As we mentioned in our most recent blog, the Internet of Things is already here. What exactly is the Internet of Things, or IoT as it is becoming known? Will the IoT connect your refrigerator to your grocery store so that you never need to go shopping again? Will your car soon be able to communicate with other cars on the road to avoid collisions and find the quickest route home? How does this all work? And of particular interest to us, how does the IoT relate to real-time cloud computing?
“The Internet of Things is a hyped term and many definitions for it exist,” says Stephen Haller of the SAP Research Center in Zurich at the beginning of a document titled The Things in the Internet of Things. In this paper Haller lays out some basic definitions that are helpful for getting a quick grasp on the concepts of the IoT. Put simply, there are four elements in the IoT: things, devices, resources, and services.
Things are physical objects that someone might be interested in knowing about, also known as “entities of interest.” Things could include inanimate objects, products, appliances, your house, and so on, as well as the earth, atmosphere, animals and even people.
Devices extract and communicate information about a thing. A device might be attached to a thing, embedded in a thing, or be close enough to a thing to interact with it to get information, like a bar-code reader or cell phone. In some cases a device itself might considered an entity of interest.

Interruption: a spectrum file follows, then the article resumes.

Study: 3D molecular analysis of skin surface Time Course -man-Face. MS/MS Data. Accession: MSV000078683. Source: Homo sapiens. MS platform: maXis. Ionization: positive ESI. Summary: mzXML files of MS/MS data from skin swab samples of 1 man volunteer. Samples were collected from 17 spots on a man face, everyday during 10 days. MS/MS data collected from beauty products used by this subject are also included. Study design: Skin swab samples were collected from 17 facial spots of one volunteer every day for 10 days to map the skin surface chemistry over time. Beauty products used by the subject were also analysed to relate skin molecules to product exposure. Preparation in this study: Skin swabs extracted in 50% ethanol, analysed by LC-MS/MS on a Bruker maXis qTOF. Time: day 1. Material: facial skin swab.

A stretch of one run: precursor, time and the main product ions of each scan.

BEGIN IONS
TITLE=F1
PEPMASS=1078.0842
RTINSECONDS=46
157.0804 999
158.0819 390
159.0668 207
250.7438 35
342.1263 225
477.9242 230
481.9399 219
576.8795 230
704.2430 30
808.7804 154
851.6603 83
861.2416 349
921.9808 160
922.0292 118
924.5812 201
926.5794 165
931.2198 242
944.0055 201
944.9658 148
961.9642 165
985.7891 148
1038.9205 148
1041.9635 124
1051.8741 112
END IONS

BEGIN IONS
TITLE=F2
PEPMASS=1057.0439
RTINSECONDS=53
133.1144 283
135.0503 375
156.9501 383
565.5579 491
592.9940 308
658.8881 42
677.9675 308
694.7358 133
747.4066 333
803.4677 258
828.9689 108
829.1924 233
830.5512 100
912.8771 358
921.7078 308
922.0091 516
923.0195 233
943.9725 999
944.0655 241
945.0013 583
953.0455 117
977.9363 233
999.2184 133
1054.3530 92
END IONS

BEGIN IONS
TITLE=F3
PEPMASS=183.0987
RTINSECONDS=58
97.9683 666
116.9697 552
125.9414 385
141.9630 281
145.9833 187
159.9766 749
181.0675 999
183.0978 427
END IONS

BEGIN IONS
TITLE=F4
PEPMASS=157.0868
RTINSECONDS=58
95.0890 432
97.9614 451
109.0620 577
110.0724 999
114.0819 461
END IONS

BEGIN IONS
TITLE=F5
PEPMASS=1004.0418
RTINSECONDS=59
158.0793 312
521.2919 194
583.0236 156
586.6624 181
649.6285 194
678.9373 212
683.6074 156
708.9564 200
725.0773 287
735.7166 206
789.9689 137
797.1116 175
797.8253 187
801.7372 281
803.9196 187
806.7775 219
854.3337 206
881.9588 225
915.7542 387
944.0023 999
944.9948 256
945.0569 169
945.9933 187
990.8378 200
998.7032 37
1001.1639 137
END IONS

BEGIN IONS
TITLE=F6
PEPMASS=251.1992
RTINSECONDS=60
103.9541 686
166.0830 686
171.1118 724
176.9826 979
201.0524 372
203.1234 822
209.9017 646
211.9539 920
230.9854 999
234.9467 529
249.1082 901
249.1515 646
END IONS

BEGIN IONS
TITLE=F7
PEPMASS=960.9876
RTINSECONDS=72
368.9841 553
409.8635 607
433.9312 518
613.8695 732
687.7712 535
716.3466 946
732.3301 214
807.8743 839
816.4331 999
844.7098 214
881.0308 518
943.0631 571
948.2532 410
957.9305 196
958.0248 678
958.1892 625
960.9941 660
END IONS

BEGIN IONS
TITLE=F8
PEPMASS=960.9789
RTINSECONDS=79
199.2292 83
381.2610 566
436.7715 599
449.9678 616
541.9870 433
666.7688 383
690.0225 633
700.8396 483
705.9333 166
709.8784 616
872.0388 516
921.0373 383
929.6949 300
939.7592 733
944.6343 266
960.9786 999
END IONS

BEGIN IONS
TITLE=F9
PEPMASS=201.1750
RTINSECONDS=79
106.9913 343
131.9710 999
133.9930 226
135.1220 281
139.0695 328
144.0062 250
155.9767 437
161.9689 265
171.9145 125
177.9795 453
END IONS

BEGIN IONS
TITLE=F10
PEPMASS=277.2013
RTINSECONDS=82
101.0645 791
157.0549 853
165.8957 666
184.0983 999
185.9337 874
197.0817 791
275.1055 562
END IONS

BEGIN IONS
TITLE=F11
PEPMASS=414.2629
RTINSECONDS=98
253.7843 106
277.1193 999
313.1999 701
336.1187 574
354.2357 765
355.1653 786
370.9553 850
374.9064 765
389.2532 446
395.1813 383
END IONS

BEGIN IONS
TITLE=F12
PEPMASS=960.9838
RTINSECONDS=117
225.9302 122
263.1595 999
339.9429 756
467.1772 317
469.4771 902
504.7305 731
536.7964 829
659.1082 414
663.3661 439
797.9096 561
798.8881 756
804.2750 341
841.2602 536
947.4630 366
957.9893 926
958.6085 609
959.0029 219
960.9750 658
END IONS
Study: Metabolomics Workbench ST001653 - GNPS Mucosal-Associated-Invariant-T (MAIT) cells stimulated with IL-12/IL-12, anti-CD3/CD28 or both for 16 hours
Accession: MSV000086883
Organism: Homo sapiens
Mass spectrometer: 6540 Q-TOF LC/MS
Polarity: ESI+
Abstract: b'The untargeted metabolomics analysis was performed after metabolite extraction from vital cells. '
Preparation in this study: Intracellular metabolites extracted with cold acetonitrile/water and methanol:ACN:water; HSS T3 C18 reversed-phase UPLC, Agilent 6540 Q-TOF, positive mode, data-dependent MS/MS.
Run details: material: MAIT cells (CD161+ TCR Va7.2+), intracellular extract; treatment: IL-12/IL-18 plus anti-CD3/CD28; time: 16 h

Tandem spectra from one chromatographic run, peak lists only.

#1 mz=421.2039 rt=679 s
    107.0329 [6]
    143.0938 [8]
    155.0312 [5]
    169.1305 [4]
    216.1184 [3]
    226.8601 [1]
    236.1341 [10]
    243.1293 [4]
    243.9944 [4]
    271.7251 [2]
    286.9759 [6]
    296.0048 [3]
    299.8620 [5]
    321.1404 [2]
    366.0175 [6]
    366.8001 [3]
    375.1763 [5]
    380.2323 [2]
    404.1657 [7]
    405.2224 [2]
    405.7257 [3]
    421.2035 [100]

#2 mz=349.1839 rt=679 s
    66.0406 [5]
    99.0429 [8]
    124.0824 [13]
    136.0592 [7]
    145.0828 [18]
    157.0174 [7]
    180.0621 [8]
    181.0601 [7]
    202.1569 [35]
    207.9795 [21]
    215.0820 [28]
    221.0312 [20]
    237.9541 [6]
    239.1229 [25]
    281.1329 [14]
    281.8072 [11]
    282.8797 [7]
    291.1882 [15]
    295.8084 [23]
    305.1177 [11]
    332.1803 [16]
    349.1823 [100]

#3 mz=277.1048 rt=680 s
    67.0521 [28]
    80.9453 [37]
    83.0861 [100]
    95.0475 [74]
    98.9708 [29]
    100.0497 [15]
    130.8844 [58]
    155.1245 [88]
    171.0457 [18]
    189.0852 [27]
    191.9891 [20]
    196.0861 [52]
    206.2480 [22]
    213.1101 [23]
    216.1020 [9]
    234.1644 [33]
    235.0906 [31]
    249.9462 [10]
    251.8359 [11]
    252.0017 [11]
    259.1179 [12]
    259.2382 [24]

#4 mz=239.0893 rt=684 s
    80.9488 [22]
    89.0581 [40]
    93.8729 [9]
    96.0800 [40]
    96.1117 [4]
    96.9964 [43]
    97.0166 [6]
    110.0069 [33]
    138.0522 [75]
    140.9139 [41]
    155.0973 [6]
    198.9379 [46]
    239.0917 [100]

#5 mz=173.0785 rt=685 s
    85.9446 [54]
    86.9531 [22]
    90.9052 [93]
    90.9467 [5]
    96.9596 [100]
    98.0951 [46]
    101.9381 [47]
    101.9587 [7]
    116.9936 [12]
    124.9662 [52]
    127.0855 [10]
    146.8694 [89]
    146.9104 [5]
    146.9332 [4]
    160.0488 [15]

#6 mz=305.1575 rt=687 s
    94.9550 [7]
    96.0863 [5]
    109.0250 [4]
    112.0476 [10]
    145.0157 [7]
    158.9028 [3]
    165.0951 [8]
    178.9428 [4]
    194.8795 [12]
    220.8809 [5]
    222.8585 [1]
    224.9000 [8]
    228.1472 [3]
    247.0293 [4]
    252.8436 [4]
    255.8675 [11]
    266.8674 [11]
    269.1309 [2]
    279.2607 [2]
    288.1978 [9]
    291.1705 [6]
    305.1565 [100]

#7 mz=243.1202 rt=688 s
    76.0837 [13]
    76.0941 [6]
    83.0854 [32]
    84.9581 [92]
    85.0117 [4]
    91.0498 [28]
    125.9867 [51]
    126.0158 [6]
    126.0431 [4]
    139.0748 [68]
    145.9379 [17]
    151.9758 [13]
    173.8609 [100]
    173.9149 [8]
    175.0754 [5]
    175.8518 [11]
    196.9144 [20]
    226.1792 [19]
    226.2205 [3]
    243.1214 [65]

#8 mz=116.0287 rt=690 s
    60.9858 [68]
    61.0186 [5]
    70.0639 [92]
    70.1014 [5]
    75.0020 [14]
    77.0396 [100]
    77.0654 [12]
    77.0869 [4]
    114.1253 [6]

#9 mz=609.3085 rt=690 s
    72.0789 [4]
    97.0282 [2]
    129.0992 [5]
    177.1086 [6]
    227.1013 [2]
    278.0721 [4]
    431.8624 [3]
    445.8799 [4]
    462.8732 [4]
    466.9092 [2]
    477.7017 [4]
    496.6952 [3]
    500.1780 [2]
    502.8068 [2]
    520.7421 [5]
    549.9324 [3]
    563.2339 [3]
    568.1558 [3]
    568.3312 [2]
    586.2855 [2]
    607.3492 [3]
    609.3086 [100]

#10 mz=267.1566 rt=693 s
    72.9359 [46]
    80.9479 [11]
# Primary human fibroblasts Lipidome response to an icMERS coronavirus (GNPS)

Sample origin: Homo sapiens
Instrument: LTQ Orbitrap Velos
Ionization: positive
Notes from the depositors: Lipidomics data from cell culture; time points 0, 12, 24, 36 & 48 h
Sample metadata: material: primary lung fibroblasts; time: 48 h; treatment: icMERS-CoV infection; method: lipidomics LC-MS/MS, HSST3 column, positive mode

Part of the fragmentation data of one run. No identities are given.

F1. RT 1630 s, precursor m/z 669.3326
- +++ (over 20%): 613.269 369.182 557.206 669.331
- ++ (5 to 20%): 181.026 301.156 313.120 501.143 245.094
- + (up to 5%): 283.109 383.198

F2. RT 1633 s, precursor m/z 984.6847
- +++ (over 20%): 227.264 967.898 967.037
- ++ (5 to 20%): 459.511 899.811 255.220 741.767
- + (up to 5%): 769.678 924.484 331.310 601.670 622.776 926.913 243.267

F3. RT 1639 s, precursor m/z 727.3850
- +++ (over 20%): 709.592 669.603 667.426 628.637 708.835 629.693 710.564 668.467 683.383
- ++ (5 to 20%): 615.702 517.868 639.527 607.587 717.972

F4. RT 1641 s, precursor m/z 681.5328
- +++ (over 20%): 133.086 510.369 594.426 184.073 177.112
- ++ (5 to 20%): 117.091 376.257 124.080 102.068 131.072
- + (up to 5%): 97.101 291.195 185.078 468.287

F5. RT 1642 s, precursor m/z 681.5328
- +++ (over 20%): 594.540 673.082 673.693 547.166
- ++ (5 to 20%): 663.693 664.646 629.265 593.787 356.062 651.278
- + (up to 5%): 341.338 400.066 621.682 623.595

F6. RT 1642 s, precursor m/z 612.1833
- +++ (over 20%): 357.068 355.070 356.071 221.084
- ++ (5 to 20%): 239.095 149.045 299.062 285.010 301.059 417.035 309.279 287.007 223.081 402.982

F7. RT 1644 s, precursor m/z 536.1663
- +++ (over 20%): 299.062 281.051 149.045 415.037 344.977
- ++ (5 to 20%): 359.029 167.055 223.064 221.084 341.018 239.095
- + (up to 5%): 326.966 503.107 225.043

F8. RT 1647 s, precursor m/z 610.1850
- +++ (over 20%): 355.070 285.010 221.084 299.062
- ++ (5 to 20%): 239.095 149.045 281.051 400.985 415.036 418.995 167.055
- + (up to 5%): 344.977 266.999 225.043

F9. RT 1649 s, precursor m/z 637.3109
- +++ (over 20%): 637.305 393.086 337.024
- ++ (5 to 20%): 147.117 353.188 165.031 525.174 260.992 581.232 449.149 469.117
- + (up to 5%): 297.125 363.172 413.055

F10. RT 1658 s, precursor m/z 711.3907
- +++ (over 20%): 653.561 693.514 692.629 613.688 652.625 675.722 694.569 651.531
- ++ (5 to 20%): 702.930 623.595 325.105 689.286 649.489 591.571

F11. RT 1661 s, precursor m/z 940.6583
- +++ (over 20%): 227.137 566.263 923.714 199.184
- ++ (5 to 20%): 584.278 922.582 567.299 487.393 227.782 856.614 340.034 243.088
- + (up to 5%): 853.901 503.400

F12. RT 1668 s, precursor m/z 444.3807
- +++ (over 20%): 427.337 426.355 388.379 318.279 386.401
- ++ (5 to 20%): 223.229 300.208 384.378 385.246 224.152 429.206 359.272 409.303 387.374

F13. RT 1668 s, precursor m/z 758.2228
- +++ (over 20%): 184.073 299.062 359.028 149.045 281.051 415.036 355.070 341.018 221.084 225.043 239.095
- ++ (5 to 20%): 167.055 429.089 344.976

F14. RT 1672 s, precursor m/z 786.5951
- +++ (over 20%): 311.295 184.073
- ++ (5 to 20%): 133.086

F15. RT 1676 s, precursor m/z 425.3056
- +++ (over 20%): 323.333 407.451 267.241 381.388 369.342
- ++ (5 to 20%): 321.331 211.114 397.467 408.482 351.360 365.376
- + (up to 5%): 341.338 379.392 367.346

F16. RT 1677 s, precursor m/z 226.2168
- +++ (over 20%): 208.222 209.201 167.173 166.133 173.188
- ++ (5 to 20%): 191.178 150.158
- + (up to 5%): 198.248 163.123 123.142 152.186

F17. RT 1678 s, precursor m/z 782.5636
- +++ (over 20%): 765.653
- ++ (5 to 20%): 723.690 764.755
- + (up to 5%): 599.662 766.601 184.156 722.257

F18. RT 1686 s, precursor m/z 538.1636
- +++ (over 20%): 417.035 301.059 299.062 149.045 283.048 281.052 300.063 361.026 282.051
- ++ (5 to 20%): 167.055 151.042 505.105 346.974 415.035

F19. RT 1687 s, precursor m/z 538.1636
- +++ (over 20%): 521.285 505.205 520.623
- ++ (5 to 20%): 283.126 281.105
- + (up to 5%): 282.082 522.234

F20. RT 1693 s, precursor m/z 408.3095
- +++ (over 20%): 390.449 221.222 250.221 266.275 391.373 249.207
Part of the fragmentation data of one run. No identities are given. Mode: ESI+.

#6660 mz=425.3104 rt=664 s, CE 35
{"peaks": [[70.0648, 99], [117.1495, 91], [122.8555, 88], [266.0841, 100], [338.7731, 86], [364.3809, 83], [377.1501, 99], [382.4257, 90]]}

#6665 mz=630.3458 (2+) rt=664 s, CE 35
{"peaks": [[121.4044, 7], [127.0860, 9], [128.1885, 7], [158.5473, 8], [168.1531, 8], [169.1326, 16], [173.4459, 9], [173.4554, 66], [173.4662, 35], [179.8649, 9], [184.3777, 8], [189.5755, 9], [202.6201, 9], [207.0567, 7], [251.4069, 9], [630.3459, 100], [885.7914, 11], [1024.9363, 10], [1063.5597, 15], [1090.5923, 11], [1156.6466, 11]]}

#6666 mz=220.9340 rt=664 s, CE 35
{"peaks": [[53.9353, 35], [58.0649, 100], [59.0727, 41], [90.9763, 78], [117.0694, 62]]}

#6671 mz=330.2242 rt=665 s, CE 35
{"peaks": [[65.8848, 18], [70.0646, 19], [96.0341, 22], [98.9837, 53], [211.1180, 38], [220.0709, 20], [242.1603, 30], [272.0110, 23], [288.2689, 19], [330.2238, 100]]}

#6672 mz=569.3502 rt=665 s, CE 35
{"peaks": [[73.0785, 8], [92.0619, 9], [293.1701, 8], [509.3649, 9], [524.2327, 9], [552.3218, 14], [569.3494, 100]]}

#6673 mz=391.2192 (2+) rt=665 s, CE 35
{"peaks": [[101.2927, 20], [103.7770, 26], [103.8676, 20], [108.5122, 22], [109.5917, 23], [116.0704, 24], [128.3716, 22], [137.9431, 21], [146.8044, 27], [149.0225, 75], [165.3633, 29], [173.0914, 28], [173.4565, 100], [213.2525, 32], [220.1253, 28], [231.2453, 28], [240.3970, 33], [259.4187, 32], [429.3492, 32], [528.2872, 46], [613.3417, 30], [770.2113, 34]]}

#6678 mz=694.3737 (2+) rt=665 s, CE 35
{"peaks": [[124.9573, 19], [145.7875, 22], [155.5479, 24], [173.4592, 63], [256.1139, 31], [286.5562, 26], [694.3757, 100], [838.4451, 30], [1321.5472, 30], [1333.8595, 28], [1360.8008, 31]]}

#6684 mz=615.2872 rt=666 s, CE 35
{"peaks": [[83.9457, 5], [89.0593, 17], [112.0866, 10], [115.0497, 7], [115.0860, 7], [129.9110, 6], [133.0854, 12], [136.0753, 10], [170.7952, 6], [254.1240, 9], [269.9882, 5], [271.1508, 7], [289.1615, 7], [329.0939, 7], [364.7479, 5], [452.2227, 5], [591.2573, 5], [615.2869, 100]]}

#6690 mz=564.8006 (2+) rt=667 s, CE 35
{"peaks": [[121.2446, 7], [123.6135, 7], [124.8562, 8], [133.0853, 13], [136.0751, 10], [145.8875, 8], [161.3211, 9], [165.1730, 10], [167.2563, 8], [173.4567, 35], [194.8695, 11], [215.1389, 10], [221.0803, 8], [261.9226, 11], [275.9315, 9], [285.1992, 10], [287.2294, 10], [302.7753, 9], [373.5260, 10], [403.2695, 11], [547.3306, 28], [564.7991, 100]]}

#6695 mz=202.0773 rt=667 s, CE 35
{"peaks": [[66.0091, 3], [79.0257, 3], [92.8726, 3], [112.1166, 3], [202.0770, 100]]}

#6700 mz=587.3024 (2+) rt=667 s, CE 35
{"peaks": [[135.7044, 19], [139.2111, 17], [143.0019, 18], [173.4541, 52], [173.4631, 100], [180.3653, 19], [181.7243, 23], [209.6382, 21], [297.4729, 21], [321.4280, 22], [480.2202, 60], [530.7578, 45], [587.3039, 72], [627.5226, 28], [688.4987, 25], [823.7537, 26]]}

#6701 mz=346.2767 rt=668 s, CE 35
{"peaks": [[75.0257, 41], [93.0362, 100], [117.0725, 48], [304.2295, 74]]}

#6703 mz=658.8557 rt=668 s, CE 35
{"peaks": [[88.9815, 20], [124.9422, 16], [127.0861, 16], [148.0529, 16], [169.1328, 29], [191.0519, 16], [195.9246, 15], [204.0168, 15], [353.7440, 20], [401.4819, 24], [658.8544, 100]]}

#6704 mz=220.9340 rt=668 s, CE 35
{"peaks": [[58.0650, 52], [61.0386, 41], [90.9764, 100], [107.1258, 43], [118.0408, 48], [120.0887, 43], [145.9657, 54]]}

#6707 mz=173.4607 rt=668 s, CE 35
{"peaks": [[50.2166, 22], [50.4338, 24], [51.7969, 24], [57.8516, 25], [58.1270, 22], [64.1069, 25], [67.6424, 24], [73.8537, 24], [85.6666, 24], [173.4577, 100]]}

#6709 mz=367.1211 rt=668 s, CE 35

Resources are information about a thing that a device collects, stores, and transmits. The information might be as simple as size and color, or could include more sophisticated data on location, environmental conditions, or historical data, as well as meta data about a product such as manufacture date, batch number, price, and so on.
Services provide access to the information about a thing. Services include the communcation layer necessary to connect to the device, as well as the infrastructure and hardware to present the information to a person, or possibly a machine in an M2M (machine-to-machine) scenario. Services can combine information about different things, or bring in outside resources related to a thing.
So, where does the cloud fit in? In a recent key-note address in Japan, Internet of Things & Cloud: A Happy Marriage?, Haller shared his vision of how the IoT, the cloud, and related services are “complementary aspects” of a real-world Internet. The benefits look promising, but there are challenges as well. IoT services can be widely dispersed and fine-grained. These services might provide streaming data, and yet in some situations data communications could be of low quality and reliability, due to inherent resource and peformance constraints.
In the coming weeks we will look a little more closely at the data communication side of the Internet of Things, and see how some of the core requirements of real-time cloud computing may be applicable in addressing the challenges of providing full-featured cloud support for the Internet of Things.